The project began with a struggle to come up with ideas, then choosing and committing to just one of them. Then proceeded directly onto the challenge of using new software, Maya 2016, which I was determined to learn as it is the industry standard in the animation world at the moment.
Maya has a complexity that allows for limitless creation and customization, and once you’ve puzzled out how it works you can create almost anything. However it adds a new level of difficulty unlike software such as Cinema4D which I used for ‘Bumble’ (2015), a previous project for MEDA. After several months of relearning each step of the animation pipeline in maya, I was finally able to create a full short animation using the new software.
Render test using Pixar’s Renderman
(another learning curve, figuring out how to use the rending software and it’s subtitles, in particular noise reduction, optimizing render time and adjusting for linear light rendering in post-production)
Whale visualisation render to test animation flow and camera movement.
Eagle visualisation render to test animation flow and camera movement.
Creating the zoetrope was quite a mission. Not being terribly crafty myself, my original idea was to get a few old bike wheels and somehow mount them to spin horizontally on a table. Eventually I employed the help of a more handyman inclined friend to aid the zoetrope construction and together created something more aesthetic and structurally sound. I hoped to make two or three zoetropes, but underestimated the amount of time that would be needed for such a venture.
Crafting the zoetrope
I printed out every second frame from a 32 frame looping animation of a simple eagle fly cycle and whale swim cycle, combining both onto one zoetrope as I hadn’t the resources to craft two. In retrospect I probably could’ve printed out every 3rd or even 4th frame, and created a slightly less smooth, but longer and more interesting animation loop. Perhaps of the two chaacters interacting or playing with a toy such as a ball, or something that related more closely to the final animations being played on the screens behind where the zoetrope was to be situated.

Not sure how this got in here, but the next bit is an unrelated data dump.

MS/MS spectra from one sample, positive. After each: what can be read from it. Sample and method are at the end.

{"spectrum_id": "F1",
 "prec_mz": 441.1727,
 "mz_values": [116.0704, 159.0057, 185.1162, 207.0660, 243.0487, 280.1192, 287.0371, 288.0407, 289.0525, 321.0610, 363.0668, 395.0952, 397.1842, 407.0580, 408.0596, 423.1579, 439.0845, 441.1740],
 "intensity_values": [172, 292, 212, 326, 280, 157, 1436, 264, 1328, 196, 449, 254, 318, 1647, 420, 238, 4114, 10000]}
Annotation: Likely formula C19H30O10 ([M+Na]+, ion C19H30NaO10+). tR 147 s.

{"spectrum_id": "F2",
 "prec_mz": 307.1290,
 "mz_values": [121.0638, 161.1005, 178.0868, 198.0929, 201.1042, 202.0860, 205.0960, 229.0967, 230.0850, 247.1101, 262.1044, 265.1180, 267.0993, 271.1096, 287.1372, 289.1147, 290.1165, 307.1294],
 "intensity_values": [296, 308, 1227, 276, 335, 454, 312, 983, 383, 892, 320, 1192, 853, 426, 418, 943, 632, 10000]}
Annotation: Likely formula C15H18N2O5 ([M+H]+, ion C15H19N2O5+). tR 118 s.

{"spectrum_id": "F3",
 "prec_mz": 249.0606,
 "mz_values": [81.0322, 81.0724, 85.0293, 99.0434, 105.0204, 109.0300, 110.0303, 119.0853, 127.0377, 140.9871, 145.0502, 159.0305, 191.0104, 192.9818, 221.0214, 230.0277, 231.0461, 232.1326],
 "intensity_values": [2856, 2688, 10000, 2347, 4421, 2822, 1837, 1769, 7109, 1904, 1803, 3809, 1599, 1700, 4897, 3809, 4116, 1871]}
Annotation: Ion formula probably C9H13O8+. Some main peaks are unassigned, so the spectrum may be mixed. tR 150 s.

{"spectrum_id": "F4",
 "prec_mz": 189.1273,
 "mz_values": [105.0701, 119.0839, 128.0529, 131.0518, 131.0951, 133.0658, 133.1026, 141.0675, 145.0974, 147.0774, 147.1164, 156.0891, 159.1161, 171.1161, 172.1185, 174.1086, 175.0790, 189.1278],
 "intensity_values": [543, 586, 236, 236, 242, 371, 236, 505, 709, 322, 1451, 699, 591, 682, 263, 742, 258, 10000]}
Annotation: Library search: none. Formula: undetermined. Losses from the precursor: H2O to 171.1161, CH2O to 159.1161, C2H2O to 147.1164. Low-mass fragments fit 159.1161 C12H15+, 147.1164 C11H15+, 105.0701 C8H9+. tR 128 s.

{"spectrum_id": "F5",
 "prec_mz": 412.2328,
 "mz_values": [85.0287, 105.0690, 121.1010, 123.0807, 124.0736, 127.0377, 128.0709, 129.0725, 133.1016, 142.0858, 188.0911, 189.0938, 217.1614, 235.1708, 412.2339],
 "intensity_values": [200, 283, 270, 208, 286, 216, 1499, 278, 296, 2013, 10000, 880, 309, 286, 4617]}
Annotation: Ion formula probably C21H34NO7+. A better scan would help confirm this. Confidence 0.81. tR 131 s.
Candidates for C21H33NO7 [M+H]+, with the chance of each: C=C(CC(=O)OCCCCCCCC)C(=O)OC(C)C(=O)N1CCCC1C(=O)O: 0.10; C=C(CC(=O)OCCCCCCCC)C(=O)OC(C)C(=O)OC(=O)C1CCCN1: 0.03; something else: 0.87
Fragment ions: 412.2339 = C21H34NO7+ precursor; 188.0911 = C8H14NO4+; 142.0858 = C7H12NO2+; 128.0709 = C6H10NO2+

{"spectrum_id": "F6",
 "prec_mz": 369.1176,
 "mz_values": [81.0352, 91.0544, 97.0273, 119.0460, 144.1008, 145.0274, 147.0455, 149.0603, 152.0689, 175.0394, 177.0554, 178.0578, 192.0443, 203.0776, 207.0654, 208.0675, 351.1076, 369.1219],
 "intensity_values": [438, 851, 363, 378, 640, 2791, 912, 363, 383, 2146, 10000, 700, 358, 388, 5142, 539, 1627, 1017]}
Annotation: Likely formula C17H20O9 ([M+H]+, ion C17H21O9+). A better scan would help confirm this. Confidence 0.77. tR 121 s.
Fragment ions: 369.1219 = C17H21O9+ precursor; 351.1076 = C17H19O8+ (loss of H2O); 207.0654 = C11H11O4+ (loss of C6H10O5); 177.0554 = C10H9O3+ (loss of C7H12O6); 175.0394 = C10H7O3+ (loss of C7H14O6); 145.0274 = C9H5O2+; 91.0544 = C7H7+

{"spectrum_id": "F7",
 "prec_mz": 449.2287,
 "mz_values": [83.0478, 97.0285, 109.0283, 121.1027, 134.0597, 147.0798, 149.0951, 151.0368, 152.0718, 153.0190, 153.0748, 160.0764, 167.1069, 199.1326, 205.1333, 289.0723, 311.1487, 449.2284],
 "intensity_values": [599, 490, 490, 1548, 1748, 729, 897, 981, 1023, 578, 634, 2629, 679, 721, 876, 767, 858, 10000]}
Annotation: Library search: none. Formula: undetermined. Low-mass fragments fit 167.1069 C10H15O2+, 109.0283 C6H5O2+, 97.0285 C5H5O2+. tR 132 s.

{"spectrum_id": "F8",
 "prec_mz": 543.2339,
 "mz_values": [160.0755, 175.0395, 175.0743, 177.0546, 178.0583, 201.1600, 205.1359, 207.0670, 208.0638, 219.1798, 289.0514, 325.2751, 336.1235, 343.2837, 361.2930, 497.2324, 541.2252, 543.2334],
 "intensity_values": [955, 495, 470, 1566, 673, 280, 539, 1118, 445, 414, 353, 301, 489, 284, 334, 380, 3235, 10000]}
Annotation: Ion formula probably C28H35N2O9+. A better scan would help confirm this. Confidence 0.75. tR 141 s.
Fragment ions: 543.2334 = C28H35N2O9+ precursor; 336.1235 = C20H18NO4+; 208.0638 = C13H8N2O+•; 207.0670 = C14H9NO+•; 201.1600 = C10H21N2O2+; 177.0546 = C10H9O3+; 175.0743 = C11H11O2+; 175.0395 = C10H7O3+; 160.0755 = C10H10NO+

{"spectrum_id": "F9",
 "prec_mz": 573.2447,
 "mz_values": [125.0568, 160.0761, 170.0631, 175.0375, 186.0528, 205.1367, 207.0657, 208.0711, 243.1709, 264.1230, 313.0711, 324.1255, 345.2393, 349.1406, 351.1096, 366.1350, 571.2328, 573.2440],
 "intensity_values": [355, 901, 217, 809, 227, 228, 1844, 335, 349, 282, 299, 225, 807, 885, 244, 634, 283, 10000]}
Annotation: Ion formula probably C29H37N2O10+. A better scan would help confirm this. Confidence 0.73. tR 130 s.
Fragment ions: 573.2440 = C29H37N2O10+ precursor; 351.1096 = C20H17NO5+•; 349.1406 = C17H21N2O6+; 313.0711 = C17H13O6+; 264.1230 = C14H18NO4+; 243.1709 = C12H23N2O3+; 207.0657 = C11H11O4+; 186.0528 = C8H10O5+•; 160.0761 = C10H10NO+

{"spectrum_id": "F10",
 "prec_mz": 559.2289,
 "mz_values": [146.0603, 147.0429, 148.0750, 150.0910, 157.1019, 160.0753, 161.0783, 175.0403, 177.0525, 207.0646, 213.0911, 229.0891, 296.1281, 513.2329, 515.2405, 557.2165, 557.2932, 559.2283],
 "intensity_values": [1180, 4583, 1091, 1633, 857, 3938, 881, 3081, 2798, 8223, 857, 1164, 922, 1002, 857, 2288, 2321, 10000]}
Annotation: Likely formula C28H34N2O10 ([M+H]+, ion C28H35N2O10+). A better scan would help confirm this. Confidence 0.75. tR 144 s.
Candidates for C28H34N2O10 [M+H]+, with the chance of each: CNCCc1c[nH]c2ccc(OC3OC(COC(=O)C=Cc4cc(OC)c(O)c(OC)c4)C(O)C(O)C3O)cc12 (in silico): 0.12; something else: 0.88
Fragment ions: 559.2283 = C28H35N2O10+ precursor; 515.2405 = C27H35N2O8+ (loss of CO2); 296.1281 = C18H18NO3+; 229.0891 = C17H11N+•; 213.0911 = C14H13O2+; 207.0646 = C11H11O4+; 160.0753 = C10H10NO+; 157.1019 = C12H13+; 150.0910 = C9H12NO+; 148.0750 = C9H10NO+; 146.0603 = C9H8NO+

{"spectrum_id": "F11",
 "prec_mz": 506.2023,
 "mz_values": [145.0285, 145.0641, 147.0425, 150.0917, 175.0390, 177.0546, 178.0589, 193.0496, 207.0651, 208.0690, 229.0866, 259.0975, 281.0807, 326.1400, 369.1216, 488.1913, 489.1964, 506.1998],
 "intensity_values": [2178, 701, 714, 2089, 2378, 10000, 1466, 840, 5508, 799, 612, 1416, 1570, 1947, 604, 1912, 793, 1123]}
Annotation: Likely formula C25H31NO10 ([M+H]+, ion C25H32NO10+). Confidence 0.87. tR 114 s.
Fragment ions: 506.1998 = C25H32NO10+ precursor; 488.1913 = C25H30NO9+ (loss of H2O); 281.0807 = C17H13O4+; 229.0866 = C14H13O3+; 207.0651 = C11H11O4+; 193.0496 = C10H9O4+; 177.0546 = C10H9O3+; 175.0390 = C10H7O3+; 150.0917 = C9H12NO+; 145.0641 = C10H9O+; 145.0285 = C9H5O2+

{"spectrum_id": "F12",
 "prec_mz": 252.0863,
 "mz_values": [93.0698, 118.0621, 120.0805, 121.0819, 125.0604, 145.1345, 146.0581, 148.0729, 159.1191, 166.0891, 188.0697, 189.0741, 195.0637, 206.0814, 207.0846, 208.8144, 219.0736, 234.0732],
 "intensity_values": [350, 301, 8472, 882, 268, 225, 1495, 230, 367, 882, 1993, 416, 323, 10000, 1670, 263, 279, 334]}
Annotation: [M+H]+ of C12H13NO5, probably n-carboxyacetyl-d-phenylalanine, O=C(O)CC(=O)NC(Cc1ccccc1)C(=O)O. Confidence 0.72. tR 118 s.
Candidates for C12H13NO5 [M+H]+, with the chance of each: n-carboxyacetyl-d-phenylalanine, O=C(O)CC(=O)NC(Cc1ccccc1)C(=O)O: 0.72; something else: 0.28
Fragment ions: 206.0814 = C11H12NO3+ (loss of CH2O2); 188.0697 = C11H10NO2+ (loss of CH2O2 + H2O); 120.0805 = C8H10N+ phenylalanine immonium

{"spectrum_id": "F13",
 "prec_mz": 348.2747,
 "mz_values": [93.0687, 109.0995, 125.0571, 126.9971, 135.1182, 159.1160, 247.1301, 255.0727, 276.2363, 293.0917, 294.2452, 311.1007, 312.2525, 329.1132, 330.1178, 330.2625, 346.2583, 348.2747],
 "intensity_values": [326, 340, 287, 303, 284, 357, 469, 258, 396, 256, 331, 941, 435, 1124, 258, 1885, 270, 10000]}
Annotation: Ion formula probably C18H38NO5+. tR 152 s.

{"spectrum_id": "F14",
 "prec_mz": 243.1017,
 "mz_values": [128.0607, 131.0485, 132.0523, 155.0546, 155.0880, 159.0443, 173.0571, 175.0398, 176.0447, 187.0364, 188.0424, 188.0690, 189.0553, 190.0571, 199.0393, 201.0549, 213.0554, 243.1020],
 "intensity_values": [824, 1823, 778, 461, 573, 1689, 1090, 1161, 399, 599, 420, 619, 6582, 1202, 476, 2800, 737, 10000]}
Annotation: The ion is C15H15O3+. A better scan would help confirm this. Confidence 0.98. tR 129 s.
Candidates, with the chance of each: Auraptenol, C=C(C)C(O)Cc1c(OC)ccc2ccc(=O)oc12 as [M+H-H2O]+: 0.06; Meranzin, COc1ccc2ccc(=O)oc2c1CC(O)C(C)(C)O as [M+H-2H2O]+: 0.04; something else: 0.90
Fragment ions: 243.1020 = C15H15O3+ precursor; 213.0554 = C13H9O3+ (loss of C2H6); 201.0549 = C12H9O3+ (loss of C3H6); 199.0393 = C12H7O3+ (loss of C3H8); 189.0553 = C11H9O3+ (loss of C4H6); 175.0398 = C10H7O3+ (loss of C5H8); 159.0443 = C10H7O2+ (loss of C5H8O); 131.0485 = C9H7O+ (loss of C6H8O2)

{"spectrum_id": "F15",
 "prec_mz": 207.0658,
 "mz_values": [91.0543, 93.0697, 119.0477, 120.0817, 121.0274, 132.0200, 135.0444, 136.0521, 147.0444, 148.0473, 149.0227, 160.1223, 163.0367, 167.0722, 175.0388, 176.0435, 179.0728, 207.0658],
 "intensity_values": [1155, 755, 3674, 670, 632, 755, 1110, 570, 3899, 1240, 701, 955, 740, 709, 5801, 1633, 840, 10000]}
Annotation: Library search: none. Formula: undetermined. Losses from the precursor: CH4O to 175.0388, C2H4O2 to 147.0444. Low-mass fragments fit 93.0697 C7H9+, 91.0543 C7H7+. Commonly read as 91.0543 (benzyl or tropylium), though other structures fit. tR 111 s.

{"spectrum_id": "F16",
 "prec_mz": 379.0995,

Installation in the gallery revealed a need for some kind of structure to make the zoetrope eye level so older, less limber, viewers could enjoy the zoetrope without struggling to get down to the right eye-level to look through the slits. Another consideration was making it stable enough not to go flying off the table when someone spins it.
However it’s situation beneath the two slick TV screens with the full maya animations created a nice juxtaposition of the old and the new. The old animation machine providing a way to understand how single frames come together to create a seemless and alive picture, whilst the final product plays above made using the animation industry standard software used in the latest animated films. The two came together to create a snapshot of the history and progress of animation.
However, in the end the zoetrope was removed from the exhibition, a disappointing end to the project.
It was nice using the same location in the gallery space as the previous Meda project. Having the same space and recurring themes of showing the process of animation, and depicting the natural movement and lives of animals, created a lovely connection to earlier works, giving a sense of a practice, slowly advancing and developing as I learn more, and create more.